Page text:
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Derby City Council has rejected plans for a clean air zone, after residents and businesses voted “overwhelmingly” for a traffic management system to cut emission levels in the city.

Almost three quarters (73.6%) respondents to the city’s public consultation voted for a traffic management system, compared to 27.5% for a charging zone within Derby’s inner ring road and 17.1% for a charging zone within the city’s outer ring road.

Announcing its decision last week, Derby City council’s deputy leader Matthew Holmes said: “The message was very clear that charging motorists and business to enter a clean air zone was not supported nor would it be the right solution for Derby despite other local authorities pursuing charging schemes.”

He added that the council was “encouraged that its preferred option had received such substantial support” from the public.

The council has launched a second consultation this week sets out in detail the traffic management measures for the city centre and other measures such as electric vehicle power point initiatives and cycling route schemes.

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RHA policy director Duncan Buchanan told MT: “This is exactly the sort of thing we need to have – a good practical and creative solution that tackles the problem and doesn’t just demonise the vehicles and works with the physical environment.”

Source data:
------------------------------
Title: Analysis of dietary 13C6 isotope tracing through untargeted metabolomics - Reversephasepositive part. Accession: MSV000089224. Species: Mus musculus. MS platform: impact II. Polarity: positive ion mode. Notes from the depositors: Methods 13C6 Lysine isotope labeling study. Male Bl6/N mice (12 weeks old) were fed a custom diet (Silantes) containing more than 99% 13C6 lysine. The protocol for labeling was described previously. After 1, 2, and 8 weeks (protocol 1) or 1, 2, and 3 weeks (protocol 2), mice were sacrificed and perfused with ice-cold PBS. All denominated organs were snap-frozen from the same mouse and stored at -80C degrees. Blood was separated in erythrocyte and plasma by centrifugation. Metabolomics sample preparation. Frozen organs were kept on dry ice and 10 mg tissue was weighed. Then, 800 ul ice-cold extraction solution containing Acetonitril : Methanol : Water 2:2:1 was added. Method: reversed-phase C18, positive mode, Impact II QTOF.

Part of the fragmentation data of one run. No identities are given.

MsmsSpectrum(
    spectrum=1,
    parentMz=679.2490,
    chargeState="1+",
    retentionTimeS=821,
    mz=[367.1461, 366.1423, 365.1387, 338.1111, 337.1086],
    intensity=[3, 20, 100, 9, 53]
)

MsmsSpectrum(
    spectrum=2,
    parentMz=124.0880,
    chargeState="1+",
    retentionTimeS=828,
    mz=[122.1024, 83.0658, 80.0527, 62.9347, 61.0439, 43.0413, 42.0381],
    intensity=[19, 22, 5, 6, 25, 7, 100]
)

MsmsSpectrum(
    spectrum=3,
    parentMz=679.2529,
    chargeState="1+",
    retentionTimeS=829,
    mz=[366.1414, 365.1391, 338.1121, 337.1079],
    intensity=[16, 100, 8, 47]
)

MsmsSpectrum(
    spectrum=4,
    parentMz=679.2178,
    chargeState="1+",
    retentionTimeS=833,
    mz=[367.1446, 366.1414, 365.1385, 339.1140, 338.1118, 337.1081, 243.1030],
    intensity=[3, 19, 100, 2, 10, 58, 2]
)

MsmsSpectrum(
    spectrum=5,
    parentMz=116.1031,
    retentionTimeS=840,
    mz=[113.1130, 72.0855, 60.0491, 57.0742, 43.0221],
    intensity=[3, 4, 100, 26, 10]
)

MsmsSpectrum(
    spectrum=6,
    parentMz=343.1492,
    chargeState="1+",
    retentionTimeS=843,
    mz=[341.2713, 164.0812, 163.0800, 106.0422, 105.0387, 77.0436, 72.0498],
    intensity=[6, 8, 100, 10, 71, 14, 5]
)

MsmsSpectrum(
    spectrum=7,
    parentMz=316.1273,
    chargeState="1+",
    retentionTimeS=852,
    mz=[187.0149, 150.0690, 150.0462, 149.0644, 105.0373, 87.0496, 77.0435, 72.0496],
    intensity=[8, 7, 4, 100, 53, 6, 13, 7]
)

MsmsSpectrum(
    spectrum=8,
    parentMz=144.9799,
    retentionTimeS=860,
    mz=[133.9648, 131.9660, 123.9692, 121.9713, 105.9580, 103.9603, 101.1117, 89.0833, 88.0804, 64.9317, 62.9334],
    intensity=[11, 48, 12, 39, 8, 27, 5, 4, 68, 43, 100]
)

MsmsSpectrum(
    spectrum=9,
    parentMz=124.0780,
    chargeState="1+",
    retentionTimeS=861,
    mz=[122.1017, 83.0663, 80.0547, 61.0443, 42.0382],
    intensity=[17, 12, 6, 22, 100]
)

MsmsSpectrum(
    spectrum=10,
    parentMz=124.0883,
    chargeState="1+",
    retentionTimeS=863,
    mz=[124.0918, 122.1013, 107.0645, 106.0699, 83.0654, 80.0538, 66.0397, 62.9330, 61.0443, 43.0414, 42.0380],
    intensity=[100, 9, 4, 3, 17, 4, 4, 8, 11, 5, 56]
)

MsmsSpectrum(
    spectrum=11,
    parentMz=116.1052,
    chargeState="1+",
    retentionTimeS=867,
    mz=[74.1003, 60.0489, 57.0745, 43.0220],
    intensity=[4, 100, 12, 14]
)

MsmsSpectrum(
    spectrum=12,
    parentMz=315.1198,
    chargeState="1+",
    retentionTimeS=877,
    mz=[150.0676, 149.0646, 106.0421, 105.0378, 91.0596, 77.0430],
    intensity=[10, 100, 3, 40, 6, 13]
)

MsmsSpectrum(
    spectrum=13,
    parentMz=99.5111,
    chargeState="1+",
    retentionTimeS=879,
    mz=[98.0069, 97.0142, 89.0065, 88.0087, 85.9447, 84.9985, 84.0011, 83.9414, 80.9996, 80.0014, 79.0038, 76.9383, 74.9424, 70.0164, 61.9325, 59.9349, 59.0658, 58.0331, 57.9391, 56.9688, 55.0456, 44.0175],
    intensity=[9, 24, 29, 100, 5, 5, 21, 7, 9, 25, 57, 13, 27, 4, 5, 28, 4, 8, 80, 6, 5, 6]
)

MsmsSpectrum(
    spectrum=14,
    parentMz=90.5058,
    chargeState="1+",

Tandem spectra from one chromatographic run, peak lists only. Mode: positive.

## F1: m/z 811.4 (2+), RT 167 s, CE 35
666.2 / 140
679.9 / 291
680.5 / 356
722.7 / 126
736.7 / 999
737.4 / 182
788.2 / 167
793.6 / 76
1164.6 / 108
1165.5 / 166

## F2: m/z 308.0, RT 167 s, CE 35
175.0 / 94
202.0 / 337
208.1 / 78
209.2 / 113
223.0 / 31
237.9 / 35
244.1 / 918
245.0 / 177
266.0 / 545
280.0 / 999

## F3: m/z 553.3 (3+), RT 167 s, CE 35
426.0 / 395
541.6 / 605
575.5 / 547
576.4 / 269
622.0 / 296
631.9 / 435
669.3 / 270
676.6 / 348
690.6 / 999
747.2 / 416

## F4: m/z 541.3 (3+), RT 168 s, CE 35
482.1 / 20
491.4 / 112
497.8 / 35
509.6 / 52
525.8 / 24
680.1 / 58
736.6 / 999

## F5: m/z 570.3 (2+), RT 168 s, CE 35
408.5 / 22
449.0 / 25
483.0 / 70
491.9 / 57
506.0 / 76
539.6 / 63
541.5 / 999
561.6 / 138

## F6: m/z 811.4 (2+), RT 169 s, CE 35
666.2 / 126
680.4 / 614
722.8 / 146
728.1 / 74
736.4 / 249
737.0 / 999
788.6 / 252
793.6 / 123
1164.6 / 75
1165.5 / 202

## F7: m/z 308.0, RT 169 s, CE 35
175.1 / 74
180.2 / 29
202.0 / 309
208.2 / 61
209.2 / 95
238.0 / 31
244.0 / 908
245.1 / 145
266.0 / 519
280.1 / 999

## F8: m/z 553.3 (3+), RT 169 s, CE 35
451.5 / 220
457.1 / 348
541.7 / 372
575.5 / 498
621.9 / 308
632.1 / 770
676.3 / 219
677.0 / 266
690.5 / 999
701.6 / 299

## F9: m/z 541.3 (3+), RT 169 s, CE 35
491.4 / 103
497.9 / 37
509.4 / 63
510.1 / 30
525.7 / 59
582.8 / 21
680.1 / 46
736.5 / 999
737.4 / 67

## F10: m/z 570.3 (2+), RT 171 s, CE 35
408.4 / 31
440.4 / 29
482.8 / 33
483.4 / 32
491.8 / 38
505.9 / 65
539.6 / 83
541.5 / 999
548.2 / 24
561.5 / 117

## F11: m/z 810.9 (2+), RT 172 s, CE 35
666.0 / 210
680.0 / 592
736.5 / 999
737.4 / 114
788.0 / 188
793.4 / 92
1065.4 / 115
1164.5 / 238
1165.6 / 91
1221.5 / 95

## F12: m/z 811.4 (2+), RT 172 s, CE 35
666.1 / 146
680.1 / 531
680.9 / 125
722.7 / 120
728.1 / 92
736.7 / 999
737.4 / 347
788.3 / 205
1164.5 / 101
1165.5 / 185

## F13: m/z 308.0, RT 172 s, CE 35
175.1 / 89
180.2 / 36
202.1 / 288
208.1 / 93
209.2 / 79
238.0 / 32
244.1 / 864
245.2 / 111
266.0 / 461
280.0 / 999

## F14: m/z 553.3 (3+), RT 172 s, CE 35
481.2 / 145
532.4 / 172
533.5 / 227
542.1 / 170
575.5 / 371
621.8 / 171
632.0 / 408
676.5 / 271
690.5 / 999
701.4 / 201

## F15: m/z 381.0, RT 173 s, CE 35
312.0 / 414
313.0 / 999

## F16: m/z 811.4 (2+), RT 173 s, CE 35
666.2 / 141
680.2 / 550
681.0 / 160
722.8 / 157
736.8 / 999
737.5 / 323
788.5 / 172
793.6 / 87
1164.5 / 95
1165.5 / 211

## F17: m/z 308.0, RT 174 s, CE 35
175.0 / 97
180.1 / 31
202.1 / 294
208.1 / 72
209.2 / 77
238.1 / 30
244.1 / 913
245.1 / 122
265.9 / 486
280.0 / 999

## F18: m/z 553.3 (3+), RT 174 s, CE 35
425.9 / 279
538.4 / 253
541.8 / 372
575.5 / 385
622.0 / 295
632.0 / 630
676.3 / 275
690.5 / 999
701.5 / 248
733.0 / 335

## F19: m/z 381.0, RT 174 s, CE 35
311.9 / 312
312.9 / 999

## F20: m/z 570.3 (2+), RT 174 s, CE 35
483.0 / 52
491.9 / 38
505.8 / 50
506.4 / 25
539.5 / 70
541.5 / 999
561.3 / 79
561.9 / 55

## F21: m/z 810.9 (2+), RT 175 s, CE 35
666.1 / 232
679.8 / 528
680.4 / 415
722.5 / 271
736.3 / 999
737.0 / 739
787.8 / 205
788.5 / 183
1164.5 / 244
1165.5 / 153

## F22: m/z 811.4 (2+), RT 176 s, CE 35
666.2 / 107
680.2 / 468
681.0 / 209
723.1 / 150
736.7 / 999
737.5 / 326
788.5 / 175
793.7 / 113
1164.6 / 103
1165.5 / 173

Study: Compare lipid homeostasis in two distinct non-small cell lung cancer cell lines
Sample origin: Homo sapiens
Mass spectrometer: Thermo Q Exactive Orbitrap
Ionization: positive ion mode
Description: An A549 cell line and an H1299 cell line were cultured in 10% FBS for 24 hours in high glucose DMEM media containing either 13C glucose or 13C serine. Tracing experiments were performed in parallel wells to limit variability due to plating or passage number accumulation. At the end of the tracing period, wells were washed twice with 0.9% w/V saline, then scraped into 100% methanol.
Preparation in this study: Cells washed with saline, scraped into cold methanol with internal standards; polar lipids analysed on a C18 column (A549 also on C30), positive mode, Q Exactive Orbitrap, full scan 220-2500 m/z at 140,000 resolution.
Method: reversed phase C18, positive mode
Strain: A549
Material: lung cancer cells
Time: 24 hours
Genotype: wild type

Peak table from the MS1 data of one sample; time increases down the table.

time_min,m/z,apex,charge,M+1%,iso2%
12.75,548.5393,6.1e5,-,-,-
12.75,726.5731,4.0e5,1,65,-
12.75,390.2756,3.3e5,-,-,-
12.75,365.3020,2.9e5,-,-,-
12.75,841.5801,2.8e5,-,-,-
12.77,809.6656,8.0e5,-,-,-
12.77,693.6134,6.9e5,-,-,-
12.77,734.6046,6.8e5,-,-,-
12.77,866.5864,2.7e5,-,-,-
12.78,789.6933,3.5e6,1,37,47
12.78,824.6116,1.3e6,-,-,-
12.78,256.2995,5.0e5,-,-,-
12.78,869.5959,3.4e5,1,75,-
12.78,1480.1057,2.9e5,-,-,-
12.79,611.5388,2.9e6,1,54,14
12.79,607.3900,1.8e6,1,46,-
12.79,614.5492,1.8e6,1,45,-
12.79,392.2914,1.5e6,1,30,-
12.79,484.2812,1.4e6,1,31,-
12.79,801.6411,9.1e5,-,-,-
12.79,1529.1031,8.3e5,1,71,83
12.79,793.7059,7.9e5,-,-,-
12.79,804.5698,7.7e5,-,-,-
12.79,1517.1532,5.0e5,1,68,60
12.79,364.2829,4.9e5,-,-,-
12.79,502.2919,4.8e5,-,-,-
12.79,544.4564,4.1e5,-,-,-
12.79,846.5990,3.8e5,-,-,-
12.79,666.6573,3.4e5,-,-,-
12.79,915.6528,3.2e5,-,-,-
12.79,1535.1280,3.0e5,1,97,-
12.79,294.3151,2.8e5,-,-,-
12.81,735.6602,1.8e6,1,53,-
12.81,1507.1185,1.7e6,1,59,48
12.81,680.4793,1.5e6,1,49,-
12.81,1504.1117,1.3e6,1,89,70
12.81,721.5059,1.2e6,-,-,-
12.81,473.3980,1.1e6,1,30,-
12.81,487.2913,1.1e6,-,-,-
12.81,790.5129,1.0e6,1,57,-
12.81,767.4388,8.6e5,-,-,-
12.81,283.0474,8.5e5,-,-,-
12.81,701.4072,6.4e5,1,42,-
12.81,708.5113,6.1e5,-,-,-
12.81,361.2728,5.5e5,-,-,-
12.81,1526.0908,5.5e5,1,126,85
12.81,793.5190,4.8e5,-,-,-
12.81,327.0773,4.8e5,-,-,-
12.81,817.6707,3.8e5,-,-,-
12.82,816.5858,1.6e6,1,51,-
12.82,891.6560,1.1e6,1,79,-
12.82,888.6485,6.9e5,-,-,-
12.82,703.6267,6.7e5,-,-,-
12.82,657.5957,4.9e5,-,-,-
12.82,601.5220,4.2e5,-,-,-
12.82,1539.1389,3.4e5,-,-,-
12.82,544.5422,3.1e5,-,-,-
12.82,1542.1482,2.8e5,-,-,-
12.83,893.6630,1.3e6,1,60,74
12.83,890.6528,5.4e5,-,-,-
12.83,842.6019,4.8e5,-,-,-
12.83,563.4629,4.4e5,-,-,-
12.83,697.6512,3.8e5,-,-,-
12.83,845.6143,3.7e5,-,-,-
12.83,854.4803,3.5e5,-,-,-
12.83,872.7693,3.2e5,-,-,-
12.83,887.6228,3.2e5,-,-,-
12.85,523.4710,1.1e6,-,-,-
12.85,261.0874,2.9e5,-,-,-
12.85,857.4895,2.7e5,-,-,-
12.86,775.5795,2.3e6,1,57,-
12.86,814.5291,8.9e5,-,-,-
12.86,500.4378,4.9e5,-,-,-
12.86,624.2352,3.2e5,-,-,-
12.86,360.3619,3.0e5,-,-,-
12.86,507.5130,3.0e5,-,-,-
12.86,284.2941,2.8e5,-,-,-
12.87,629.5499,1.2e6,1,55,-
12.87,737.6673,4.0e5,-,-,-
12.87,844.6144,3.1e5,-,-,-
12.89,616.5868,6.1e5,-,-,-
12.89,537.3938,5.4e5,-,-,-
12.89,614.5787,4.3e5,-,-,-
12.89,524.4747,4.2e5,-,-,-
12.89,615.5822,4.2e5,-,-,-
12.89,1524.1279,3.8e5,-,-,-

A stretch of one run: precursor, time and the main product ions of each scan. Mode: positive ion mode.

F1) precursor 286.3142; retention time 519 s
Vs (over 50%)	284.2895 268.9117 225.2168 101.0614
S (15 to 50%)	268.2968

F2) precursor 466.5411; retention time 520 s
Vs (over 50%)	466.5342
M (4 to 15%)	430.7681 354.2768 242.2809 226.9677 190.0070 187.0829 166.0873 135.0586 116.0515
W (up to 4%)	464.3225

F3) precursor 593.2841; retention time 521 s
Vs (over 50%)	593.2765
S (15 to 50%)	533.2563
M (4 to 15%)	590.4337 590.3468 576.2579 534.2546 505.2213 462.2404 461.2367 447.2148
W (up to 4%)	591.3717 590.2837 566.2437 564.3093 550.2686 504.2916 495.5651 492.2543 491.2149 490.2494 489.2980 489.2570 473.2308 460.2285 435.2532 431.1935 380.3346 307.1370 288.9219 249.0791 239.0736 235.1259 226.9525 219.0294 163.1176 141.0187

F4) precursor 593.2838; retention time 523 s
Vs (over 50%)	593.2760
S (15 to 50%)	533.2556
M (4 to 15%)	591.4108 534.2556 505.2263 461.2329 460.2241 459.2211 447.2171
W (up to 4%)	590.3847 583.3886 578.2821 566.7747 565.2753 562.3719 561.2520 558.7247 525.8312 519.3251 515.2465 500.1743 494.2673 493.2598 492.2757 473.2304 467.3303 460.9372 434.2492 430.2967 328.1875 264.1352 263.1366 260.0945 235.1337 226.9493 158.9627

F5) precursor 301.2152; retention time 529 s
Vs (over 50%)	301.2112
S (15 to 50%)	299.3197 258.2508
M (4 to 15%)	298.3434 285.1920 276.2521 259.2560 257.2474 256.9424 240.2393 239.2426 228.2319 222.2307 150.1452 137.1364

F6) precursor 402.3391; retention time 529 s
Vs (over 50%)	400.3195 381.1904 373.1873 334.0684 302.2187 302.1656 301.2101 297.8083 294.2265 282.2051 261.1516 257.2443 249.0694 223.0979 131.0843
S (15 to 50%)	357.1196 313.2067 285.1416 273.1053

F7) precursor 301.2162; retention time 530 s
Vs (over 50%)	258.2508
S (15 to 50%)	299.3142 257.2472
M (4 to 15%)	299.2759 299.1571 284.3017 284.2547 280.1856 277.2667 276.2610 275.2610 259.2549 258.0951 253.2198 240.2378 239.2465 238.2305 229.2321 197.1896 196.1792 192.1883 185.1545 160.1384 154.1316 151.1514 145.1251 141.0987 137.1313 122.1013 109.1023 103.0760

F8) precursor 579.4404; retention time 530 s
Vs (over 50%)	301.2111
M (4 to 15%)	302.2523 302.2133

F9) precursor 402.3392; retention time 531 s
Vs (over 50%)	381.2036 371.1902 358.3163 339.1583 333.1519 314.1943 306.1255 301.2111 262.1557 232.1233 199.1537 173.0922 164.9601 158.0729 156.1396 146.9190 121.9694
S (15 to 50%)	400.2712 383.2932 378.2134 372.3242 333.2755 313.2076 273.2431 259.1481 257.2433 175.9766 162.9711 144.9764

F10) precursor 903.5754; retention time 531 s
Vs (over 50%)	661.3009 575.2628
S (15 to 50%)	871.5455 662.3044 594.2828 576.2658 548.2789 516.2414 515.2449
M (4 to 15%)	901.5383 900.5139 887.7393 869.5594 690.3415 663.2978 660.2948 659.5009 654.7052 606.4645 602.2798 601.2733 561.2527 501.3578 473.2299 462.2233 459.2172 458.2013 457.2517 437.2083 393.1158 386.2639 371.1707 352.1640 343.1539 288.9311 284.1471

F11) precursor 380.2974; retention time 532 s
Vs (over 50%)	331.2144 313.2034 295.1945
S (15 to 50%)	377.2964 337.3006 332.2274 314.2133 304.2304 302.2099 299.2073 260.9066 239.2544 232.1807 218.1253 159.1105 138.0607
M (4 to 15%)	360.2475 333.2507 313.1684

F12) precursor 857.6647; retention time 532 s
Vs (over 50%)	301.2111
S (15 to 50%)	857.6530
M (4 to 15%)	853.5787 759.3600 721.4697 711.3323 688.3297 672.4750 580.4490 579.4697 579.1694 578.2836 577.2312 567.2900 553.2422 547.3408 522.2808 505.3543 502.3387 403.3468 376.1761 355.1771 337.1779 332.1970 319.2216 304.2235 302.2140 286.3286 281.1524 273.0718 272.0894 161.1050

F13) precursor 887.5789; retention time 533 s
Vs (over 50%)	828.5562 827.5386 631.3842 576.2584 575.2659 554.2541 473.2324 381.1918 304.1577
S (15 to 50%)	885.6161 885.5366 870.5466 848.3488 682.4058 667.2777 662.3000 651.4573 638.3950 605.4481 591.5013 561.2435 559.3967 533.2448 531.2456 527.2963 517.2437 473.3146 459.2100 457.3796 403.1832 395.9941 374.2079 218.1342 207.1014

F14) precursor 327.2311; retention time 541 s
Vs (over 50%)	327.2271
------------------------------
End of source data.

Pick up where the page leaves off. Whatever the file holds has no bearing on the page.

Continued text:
Derby is one of the first five cities, including Leeds, Birmingham, Southampton and Nottingham, tasked by DEFRA with cutting high levels of nitrogen dioxide by 2020 and directed to consider the introduction of CAZ schemes to do this.

So far Leeds, Birmingham and Southampton have opted for CAZ schemes, which will set daily charges of £50 and between £50 and £100 respectively on all non-Euro-6 trucks.

Nottingham has chosen to rejected the CAZ option, choosing to drive down emissions through retrofitting its buses to Euro-6 standards and by requiring taxis to improve their emission standards.